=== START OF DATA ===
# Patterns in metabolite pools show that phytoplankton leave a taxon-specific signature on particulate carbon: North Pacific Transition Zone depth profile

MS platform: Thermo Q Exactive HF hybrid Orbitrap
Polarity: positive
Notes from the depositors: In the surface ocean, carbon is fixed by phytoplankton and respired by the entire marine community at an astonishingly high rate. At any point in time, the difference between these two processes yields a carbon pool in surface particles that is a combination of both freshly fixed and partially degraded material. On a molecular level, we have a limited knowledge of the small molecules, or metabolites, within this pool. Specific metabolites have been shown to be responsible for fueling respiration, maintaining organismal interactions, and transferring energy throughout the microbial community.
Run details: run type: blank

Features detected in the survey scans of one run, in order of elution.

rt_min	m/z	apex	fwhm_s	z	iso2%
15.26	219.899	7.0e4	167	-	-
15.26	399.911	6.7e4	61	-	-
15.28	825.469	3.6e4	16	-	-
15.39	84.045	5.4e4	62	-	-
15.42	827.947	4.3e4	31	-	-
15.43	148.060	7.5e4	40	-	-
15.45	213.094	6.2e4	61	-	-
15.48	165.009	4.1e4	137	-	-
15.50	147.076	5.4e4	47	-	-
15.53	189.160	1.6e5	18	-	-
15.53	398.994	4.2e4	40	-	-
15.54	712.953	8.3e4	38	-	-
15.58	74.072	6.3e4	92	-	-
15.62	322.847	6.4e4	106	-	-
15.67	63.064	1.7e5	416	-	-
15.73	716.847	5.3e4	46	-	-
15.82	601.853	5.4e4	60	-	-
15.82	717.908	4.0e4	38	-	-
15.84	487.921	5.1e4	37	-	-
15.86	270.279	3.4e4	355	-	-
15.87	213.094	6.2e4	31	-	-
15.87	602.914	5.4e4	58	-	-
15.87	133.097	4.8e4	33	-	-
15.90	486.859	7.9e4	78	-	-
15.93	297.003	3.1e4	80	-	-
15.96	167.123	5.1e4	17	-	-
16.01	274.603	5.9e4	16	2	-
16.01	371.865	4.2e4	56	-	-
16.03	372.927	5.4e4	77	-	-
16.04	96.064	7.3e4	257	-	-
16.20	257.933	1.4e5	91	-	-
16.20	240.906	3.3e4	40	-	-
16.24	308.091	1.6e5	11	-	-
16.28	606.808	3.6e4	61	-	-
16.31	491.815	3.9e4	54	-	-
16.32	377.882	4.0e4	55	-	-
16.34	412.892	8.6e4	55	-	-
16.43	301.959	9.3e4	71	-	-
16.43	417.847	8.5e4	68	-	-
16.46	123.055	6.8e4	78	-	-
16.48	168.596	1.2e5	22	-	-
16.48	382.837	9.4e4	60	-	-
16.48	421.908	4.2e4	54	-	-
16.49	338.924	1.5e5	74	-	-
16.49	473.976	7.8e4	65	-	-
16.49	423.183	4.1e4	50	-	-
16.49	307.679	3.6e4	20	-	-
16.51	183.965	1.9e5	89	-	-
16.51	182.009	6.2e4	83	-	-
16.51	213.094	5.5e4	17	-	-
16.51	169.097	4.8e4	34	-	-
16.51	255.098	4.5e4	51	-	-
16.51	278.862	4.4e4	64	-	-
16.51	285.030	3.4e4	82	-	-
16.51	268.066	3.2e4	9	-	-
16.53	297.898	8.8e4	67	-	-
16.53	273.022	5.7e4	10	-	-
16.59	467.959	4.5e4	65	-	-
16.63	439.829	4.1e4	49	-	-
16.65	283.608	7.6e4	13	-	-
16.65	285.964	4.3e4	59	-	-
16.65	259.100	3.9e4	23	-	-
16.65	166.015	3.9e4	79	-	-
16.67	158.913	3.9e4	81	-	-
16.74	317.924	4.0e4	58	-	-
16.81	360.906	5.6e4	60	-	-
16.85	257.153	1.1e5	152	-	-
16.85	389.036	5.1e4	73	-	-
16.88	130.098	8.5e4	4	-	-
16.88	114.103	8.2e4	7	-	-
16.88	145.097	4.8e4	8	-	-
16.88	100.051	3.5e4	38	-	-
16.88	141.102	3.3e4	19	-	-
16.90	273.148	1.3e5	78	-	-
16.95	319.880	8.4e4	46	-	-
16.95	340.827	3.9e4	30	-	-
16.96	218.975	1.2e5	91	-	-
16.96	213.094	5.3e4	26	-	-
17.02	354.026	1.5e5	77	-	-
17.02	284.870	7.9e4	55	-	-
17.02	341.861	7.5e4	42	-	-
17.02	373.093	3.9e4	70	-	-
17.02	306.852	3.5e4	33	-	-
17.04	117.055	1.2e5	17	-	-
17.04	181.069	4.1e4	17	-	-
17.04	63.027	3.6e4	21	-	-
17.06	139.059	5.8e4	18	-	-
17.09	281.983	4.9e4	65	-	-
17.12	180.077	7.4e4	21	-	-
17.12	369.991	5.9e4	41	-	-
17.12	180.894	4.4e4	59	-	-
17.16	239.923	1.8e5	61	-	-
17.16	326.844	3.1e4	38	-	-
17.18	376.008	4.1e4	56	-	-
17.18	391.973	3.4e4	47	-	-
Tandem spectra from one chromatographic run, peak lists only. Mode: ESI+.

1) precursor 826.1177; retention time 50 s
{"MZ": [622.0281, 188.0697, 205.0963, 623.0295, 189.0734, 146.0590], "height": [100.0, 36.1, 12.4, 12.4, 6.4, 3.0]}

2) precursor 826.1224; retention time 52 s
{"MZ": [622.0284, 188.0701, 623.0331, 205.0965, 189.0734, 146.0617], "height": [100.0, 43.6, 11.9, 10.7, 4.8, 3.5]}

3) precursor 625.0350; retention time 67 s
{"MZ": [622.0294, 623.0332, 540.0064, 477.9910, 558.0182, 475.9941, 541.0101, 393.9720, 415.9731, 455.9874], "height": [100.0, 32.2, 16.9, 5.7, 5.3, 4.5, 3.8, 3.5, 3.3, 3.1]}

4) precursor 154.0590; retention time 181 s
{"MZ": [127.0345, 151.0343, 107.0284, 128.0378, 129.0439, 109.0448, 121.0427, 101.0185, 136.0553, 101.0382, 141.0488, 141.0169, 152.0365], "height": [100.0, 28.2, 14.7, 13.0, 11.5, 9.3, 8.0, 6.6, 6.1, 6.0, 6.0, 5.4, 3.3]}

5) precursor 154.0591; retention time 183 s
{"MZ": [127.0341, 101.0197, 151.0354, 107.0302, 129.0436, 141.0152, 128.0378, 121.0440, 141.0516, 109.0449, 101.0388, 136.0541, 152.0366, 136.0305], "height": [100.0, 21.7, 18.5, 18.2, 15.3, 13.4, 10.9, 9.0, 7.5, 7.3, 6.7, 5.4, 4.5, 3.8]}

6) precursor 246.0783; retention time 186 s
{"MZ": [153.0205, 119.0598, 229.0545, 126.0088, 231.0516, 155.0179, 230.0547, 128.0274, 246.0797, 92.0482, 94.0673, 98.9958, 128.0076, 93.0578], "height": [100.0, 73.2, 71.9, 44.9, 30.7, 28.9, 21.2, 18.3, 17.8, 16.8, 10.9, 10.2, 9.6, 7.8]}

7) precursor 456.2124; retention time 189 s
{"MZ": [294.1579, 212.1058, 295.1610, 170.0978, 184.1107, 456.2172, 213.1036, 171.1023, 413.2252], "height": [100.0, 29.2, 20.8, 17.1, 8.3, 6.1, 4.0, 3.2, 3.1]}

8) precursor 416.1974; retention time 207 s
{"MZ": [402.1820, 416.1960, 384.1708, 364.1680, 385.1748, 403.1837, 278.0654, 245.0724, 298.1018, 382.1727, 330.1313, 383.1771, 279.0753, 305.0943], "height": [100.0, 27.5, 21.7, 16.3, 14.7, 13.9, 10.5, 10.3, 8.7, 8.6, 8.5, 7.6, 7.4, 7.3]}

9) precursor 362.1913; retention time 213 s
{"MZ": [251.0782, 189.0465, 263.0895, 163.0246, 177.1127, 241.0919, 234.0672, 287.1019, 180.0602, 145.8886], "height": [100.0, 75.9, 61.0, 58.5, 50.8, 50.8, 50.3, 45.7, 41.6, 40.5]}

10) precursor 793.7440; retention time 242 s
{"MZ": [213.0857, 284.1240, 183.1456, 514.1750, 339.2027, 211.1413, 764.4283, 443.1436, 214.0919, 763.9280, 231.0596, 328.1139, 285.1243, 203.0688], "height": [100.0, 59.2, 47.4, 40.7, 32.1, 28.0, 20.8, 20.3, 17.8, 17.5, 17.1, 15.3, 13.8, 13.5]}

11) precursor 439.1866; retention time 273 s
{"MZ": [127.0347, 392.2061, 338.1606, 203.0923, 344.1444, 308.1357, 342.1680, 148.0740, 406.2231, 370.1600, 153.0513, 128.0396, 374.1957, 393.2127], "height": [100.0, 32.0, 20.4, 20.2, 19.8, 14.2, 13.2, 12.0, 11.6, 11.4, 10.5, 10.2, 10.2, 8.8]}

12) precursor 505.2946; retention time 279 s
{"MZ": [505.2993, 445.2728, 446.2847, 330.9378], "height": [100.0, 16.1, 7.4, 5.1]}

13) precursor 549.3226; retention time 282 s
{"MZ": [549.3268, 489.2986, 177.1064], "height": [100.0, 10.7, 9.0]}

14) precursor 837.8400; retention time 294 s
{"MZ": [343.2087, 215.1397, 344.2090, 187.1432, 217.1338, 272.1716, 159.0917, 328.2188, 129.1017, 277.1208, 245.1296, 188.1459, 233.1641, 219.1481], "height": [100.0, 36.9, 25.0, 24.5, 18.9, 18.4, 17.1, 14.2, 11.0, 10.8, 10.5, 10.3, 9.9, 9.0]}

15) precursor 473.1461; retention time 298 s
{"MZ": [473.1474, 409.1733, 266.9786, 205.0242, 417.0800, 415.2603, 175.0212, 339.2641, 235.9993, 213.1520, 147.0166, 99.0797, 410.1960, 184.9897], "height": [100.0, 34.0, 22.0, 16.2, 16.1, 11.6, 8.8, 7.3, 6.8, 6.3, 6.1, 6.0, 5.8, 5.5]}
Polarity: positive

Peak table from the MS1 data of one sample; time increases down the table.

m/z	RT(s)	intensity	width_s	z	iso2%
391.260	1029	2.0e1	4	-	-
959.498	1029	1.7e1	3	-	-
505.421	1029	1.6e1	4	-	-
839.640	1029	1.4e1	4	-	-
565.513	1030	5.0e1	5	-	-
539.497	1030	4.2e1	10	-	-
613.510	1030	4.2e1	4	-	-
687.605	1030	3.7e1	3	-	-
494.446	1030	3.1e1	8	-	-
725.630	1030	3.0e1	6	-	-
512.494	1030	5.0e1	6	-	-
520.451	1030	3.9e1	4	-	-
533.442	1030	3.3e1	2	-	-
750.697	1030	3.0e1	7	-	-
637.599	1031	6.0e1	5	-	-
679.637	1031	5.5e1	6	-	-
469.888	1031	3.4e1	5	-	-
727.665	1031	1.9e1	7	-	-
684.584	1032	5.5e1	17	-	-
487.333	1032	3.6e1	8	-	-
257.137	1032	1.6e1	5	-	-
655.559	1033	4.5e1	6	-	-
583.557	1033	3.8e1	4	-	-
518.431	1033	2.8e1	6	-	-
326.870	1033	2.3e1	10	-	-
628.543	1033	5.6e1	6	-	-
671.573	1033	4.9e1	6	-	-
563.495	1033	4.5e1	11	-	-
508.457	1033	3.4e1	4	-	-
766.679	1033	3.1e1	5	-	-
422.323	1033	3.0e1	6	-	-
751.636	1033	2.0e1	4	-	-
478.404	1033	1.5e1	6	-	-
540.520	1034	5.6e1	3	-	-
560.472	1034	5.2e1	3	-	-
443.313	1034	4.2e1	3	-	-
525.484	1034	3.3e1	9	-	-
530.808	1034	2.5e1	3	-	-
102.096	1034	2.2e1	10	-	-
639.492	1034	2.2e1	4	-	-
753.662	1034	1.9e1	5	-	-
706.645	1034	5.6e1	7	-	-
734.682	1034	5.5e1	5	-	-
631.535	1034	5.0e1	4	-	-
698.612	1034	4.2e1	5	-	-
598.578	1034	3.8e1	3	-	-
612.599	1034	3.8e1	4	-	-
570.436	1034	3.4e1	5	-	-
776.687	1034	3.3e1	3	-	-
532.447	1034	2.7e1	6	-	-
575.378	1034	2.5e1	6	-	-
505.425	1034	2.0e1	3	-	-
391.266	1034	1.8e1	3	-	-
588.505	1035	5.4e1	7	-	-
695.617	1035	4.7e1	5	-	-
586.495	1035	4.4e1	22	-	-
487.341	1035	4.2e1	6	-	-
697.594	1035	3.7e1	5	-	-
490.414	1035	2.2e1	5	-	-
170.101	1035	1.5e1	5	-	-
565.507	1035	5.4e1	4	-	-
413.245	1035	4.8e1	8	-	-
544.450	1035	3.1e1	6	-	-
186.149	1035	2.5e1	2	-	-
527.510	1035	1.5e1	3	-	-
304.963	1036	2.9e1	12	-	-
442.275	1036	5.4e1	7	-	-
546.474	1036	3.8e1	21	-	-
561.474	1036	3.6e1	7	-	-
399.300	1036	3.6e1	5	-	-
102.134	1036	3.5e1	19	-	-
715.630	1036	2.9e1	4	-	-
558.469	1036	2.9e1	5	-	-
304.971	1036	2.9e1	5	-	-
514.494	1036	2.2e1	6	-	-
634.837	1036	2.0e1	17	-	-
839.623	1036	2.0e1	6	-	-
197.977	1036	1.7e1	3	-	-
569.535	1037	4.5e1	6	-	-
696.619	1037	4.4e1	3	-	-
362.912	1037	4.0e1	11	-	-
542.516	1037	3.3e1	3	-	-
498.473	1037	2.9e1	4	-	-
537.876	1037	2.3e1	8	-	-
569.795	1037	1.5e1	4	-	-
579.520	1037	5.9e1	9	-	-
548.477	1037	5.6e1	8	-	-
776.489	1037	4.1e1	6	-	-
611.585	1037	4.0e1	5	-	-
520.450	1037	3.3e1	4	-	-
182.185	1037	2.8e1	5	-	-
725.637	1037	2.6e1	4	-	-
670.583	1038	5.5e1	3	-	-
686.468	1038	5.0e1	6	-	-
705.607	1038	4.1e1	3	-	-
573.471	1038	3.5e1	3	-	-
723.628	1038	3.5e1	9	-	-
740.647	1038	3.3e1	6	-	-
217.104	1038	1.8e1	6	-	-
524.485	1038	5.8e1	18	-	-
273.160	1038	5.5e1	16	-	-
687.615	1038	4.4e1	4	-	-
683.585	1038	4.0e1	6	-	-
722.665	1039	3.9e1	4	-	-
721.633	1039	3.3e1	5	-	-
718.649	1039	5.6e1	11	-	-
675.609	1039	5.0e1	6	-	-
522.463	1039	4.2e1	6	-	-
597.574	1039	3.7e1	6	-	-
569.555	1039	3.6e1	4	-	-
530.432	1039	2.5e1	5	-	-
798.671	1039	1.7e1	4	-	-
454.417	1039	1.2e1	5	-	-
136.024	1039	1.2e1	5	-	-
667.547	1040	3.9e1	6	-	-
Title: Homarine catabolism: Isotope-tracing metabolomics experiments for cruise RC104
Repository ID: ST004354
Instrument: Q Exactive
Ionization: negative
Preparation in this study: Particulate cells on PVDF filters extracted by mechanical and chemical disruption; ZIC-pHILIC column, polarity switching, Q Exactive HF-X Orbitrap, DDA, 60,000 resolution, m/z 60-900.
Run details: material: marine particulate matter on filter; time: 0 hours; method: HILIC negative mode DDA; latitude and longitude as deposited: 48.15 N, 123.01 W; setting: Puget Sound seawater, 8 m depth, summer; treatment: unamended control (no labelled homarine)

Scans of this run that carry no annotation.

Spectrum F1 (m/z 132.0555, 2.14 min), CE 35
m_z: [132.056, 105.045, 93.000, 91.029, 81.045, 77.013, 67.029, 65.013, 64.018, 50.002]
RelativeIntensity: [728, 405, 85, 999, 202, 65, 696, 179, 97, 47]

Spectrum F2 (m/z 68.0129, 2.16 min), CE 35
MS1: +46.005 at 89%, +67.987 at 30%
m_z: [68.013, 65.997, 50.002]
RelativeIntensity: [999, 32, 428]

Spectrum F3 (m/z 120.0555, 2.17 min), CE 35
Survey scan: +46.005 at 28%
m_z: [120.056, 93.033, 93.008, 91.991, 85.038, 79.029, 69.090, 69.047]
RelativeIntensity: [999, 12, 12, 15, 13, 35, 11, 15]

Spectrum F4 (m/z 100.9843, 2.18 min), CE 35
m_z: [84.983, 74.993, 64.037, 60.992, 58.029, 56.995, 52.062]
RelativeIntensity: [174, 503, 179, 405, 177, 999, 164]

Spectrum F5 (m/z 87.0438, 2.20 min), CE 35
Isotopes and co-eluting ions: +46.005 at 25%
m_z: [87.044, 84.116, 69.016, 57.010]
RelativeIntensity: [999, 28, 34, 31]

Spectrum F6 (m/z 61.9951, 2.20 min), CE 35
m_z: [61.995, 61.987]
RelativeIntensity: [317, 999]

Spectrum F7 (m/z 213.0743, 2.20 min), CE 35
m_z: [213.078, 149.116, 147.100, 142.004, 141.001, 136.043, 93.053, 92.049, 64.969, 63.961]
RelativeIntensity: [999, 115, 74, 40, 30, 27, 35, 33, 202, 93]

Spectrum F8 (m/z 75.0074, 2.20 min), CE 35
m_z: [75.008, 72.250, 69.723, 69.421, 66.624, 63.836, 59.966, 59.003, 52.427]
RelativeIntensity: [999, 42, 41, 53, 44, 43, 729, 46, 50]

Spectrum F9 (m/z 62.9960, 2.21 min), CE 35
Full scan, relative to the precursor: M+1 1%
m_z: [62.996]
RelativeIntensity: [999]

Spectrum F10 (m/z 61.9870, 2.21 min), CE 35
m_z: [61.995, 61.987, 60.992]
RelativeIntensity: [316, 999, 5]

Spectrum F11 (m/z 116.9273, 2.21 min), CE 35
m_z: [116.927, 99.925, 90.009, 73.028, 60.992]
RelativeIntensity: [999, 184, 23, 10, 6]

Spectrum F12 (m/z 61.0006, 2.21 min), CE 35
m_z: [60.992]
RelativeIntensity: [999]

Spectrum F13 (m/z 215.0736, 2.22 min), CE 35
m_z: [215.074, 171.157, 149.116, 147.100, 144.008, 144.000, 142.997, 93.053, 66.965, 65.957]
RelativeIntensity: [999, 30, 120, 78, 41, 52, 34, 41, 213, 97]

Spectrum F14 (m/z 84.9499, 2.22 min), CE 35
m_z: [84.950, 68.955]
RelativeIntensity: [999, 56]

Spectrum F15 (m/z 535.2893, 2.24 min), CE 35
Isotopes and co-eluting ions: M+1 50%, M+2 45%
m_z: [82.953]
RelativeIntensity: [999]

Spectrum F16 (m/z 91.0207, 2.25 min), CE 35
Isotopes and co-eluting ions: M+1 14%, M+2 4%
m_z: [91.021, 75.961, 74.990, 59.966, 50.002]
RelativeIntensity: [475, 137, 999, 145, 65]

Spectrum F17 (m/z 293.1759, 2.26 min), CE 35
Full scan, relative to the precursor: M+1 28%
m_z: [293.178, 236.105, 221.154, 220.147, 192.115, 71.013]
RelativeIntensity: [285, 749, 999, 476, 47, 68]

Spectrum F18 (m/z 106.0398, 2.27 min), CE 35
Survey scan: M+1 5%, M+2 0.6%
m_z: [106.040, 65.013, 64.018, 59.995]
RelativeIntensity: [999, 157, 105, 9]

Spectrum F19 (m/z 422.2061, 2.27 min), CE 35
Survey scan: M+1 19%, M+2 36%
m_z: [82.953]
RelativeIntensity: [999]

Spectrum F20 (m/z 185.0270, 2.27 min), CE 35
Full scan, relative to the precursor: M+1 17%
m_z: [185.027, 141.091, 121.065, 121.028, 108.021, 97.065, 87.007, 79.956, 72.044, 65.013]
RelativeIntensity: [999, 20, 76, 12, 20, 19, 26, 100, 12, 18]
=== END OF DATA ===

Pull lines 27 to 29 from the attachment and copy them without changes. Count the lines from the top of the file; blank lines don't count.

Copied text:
15.86	270.279	3.4e4	355	-	-
15.87	213.094	6.2e4	31	-	-
15.87	602.914	5.4e4	58	-	-